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  3. Question answering (QA) is a fundamental means to facilitate assessment and training of narrative comprehension skills for both machines and young children, yet there is scarcity of high-quality QA datasets carefully designed to serve this purpose. In particular, existing datasets rarely distinguish fine-grained reading skills, such as the understanding of varying narrative elements. Drawing on the reading education research, we introduce FairytaleQA, a dataset focusing on narrative comprehension of kindergarten to eighth-grade students. Generated by educational experts based on an evidence-based theoretical framework, FairytaleQA consists of 10,580 explicit and implicit questions derived from 278 children-friendly stories, covering seven types of narrative elements or relations. Our dataset is valuable in two folds: First, we ran existing QA models on our dataset and confirmed that this annotation helps assess models’ fine-grained learning skills. Second, the dataset supports question generation (QG) task in the education domain. Through benchmarking with QG models, we show that the QG model trained on FairytaleQA is capable of asking high-quality and more diverse questions. 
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    This paper investigates users’ speech rate adjustments during conversations with an Amazon Alexa socialbot in response to situational (in-lab vs. at-home) and communicative (ASR comprehension errors) factors. We collected user interaction studies and measured speech rate at each turn in the conversation and in baseline productions (collected prior to the interaction). Overall, we find that users slow their speech rate when talking to the bot, relative to their pre-interaction productions, consistent with hyperarticulation. Speakers use an even slower speech rate in the in-lab setting (relative to at-home). We also see evidence for turn-level entrainment: the user follows the directionality of Alexa’s changes in rate in the immediately preceding turn. Yet, we do not see differences in hyperarticulation or entrainment in response to ASR errors, or on the basis of user ratings of the interaction. Overall, this work has implications for human-computer interaction and theories of linguistic adaptation and entrainment.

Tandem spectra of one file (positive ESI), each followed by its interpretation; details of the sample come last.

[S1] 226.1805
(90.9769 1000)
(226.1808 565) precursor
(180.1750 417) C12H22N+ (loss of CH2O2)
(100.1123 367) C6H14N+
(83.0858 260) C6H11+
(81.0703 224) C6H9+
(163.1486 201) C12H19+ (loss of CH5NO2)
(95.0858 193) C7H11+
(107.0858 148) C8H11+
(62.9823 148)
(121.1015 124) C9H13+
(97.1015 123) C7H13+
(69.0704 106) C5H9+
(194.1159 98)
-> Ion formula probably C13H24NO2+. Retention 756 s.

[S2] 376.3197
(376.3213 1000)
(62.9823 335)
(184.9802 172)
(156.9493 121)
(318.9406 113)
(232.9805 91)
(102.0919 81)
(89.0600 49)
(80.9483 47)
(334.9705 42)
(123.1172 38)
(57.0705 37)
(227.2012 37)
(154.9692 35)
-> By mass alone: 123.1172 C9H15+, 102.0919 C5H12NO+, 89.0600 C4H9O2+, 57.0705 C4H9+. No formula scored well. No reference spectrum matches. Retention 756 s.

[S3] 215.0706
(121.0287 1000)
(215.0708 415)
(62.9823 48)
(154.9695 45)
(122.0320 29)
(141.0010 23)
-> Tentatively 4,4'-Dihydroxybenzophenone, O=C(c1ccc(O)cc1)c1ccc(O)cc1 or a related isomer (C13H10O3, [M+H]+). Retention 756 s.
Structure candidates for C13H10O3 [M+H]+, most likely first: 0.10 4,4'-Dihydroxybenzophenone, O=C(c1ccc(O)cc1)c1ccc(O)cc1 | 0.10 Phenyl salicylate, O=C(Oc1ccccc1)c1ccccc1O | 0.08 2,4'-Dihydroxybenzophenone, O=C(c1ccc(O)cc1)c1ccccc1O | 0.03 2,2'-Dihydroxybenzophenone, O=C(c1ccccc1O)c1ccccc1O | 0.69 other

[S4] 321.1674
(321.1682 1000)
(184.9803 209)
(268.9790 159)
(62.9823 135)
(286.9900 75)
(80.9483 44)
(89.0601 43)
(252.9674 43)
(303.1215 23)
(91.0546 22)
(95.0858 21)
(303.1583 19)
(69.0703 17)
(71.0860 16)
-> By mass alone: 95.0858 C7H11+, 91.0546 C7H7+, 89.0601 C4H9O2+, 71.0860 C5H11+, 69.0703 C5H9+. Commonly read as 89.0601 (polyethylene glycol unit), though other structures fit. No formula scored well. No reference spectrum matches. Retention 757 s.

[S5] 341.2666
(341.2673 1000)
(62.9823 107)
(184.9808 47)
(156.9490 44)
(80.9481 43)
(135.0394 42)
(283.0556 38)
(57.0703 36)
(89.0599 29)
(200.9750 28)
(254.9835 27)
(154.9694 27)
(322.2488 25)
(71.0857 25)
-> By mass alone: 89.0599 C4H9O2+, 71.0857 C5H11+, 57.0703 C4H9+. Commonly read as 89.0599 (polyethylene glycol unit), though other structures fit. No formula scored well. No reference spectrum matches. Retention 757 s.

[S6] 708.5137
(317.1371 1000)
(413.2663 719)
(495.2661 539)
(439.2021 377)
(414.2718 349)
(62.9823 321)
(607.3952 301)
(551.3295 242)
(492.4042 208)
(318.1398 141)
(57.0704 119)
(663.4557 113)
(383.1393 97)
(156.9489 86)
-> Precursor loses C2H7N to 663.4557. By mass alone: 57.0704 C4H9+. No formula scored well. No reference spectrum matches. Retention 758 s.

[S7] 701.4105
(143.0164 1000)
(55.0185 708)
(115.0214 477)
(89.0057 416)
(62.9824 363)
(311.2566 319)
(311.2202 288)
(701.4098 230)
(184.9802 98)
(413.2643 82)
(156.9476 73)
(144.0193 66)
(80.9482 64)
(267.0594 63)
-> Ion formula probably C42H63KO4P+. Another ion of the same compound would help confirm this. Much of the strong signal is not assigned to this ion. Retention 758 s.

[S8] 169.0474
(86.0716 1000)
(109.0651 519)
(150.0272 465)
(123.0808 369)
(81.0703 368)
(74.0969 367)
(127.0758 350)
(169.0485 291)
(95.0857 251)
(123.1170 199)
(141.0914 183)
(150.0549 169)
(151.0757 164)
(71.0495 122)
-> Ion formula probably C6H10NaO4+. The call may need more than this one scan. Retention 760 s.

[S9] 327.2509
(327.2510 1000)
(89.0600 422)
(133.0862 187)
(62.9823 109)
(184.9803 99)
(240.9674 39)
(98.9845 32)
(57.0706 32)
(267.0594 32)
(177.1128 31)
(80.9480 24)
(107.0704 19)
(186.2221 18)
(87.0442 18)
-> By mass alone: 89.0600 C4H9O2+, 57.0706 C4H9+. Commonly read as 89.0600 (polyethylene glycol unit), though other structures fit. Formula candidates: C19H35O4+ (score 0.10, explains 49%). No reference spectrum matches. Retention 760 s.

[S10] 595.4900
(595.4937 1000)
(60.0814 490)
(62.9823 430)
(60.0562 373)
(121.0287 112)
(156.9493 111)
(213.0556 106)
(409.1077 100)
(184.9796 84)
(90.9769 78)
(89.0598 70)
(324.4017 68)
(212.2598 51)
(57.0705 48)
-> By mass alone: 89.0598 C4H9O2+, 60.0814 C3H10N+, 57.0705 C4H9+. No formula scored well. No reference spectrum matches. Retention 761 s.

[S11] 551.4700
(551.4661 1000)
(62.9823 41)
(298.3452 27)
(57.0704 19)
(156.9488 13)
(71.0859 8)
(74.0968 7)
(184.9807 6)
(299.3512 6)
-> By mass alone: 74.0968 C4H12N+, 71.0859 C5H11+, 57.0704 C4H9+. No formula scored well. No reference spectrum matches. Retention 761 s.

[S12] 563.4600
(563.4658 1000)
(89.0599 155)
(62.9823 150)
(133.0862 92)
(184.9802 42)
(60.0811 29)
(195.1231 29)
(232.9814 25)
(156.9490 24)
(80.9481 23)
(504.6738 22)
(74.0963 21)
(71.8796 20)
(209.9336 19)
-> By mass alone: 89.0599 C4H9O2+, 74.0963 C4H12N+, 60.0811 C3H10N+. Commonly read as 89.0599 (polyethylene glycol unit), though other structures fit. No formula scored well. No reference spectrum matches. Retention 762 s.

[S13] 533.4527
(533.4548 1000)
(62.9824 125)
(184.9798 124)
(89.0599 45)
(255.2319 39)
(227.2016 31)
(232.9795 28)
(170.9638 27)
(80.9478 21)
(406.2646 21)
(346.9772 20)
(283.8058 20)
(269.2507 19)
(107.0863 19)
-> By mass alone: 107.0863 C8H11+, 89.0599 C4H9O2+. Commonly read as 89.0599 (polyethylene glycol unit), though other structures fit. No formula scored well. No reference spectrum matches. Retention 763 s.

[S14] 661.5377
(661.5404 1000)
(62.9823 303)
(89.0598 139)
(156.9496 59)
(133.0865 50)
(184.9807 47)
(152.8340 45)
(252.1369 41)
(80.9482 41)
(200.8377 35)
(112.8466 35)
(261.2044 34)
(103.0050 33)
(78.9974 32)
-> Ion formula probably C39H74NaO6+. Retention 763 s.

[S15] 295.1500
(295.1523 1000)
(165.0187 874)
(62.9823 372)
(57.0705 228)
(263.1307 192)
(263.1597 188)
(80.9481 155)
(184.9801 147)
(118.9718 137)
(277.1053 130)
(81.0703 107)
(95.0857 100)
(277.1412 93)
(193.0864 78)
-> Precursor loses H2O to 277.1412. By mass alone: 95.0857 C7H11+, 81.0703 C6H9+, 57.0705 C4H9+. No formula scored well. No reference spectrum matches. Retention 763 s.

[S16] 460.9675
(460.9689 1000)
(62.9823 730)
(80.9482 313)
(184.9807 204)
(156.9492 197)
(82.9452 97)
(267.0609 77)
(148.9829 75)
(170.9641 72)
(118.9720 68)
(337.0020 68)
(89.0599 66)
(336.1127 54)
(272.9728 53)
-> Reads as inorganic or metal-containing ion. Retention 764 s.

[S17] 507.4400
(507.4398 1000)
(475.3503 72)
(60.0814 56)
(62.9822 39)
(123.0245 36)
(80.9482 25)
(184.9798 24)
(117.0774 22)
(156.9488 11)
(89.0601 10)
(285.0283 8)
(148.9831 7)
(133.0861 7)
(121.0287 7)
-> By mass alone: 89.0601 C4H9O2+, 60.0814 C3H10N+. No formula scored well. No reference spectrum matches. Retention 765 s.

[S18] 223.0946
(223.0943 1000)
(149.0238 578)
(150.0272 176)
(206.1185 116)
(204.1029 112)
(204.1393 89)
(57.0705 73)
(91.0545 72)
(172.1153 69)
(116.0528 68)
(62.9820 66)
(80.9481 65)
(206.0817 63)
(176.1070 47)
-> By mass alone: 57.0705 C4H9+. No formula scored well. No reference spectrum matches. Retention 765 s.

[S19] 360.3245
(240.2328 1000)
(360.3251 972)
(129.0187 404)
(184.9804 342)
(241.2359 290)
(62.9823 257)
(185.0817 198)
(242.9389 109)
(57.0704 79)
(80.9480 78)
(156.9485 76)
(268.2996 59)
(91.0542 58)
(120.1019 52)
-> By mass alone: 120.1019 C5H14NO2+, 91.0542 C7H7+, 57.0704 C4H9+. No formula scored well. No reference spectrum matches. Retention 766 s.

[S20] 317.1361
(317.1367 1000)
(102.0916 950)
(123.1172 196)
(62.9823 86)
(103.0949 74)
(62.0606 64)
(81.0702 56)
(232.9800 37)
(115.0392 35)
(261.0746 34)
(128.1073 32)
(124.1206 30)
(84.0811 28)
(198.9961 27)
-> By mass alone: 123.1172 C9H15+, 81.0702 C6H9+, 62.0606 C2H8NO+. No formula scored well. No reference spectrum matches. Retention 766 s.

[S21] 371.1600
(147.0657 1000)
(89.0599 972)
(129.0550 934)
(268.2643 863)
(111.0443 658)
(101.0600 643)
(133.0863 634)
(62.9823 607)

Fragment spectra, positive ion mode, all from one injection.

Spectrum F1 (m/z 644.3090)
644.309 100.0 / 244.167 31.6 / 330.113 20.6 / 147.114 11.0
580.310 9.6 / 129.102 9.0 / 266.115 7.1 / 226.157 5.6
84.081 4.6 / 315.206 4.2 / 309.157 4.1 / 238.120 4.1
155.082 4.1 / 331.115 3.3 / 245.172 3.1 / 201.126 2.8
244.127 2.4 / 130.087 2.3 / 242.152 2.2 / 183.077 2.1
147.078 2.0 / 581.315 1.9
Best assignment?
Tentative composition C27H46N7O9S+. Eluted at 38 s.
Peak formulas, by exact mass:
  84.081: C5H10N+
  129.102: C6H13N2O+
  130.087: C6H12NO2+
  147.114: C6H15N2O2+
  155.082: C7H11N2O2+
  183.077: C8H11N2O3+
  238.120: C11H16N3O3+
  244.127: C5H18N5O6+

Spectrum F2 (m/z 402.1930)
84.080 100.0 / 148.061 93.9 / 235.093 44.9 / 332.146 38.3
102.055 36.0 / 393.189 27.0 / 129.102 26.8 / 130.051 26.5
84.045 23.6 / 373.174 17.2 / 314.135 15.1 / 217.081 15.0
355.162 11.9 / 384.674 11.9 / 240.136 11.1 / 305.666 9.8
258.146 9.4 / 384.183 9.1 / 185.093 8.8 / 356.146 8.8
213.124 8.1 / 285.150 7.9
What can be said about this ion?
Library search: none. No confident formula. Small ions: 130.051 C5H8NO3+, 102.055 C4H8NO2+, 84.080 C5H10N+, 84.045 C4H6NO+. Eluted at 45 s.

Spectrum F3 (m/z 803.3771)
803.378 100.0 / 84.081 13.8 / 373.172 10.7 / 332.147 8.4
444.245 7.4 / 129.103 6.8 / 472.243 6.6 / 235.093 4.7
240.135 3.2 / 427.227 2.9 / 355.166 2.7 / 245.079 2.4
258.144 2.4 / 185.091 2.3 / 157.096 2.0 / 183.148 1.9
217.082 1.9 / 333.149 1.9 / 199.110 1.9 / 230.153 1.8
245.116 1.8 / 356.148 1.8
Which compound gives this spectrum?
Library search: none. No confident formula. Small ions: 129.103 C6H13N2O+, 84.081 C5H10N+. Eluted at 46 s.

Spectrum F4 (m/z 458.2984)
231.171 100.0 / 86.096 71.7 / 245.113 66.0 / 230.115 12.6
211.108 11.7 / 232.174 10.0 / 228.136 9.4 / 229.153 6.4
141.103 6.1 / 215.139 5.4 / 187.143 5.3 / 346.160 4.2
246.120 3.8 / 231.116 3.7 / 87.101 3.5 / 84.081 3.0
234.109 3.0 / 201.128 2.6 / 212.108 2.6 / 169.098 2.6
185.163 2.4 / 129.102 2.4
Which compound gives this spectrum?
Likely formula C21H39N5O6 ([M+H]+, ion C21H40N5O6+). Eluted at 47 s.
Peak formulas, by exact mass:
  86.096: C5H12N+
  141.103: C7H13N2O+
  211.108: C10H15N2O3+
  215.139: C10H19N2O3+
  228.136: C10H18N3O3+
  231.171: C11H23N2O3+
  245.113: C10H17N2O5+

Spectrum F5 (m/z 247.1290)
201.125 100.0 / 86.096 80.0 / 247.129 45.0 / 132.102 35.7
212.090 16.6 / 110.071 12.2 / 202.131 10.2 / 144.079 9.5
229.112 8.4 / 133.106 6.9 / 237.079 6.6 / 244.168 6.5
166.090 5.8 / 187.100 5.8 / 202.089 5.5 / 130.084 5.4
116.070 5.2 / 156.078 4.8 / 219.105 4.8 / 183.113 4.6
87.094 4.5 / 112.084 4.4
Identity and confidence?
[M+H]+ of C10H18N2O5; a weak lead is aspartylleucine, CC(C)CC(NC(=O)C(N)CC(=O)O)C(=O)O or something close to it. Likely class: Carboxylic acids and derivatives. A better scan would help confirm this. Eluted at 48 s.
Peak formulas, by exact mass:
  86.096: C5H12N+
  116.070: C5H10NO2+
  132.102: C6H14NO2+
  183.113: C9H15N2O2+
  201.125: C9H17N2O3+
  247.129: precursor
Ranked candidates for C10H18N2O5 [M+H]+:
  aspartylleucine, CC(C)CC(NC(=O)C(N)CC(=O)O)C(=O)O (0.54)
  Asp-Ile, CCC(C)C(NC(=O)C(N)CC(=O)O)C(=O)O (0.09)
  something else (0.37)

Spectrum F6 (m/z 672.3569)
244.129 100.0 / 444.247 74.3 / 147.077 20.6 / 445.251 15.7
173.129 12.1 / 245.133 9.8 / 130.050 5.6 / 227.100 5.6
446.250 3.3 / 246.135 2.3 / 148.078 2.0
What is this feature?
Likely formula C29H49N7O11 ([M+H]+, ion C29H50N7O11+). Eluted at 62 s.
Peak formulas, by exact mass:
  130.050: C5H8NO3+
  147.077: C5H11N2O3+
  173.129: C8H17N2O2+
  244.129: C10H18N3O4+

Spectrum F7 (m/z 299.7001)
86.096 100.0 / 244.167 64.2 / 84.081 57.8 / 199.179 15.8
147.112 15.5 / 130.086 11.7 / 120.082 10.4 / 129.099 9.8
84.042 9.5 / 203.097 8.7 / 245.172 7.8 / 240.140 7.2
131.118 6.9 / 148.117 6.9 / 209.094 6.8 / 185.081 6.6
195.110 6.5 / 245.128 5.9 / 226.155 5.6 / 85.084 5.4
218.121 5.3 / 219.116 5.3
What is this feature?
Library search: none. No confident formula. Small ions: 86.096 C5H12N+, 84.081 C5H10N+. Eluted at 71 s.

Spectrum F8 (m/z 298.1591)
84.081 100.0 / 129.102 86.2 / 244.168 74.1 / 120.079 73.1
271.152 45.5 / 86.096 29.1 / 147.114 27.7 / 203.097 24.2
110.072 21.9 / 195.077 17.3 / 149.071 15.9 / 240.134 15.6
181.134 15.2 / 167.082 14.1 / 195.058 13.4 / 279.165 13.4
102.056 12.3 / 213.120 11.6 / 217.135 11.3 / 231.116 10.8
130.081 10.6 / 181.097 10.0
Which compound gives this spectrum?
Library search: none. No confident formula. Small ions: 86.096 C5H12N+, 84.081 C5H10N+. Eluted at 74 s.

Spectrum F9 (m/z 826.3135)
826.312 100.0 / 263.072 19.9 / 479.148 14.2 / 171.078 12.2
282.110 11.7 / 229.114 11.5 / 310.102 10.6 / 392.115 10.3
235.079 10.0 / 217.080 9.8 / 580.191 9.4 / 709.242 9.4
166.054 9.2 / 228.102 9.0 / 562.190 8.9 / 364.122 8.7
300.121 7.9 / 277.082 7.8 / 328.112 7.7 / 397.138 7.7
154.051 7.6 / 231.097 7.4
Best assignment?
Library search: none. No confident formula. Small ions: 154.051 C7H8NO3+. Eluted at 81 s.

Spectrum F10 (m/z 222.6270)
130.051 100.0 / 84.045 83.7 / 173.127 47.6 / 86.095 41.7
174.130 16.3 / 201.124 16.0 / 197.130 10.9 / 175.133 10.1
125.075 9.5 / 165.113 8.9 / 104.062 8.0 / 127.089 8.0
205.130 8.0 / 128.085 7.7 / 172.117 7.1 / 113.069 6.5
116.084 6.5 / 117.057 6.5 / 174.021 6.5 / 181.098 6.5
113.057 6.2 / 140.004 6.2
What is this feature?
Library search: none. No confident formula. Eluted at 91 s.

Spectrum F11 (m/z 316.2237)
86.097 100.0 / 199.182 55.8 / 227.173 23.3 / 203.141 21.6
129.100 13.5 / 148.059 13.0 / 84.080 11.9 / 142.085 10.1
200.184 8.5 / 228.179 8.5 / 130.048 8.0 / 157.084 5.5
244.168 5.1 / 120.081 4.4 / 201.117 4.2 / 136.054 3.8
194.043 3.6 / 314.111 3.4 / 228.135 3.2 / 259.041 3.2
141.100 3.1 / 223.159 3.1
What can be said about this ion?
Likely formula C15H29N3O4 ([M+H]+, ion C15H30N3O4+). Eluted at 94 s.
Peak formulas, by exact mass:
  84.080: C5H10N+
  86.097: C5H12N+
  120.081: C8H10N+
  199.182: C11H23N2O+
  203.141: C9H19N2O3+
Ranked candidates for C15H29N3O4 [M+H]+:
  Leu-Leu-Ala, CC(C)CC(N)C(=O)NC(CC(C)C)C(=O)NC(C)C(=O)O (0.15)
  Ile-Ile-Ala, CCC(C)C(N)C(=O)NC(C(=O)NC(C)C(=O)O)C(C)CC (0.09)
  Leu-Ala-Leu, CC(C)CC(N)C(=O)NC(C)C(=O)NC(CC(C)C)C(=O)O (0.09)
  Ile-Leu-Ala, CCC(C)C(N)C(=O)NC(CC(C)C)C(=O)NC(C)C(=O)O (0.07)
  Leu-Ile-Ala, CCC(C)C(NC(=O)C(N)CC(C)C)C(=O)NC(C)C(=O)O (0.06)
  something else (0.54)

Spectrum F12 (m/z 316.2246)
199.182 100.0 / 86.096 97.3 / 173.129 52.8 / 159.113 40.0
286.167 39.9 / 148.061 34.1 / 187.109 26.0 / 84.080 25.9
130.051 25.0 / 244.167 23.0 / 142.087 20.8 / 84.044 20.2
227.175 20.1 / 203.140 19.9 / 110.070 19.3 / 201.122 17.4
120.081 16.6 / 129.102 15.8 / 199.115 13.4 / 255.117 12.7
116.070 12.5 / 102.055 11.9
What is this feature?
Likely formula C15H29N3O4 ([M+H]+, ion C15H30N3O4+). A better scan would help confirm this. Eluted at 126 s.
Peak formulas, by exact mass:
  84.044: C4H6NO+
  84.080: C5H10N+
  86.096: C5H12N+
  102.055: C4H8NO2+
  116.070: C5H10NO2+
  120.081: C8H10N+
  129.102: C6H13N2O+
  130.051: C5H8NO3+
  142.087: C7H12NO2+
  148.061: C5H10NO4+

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  5. Large language models benefit from training with a large amount of unlabeled text, which gives them increasingly fluent and diverse generation capabilities. However, using these models for text generation that takes into account target attributes, such as sentiment polarity or specific topics, remains a challenge. We propose a simple and flexible method for controlling text generation by aligning disentangled attribute representations. In contrast to recent efforts on training a discriminator to perturb the token level distribution for an attribute, we use the same data to learn an alignment function to guide the pre-trained, non-controlled language model to generate texts with the target attribute without changing the original language model parameters. We evaluate our method on sentiment- and topic-controlled generation, and show large performance gains over previous methods while retaining fluency and diversity.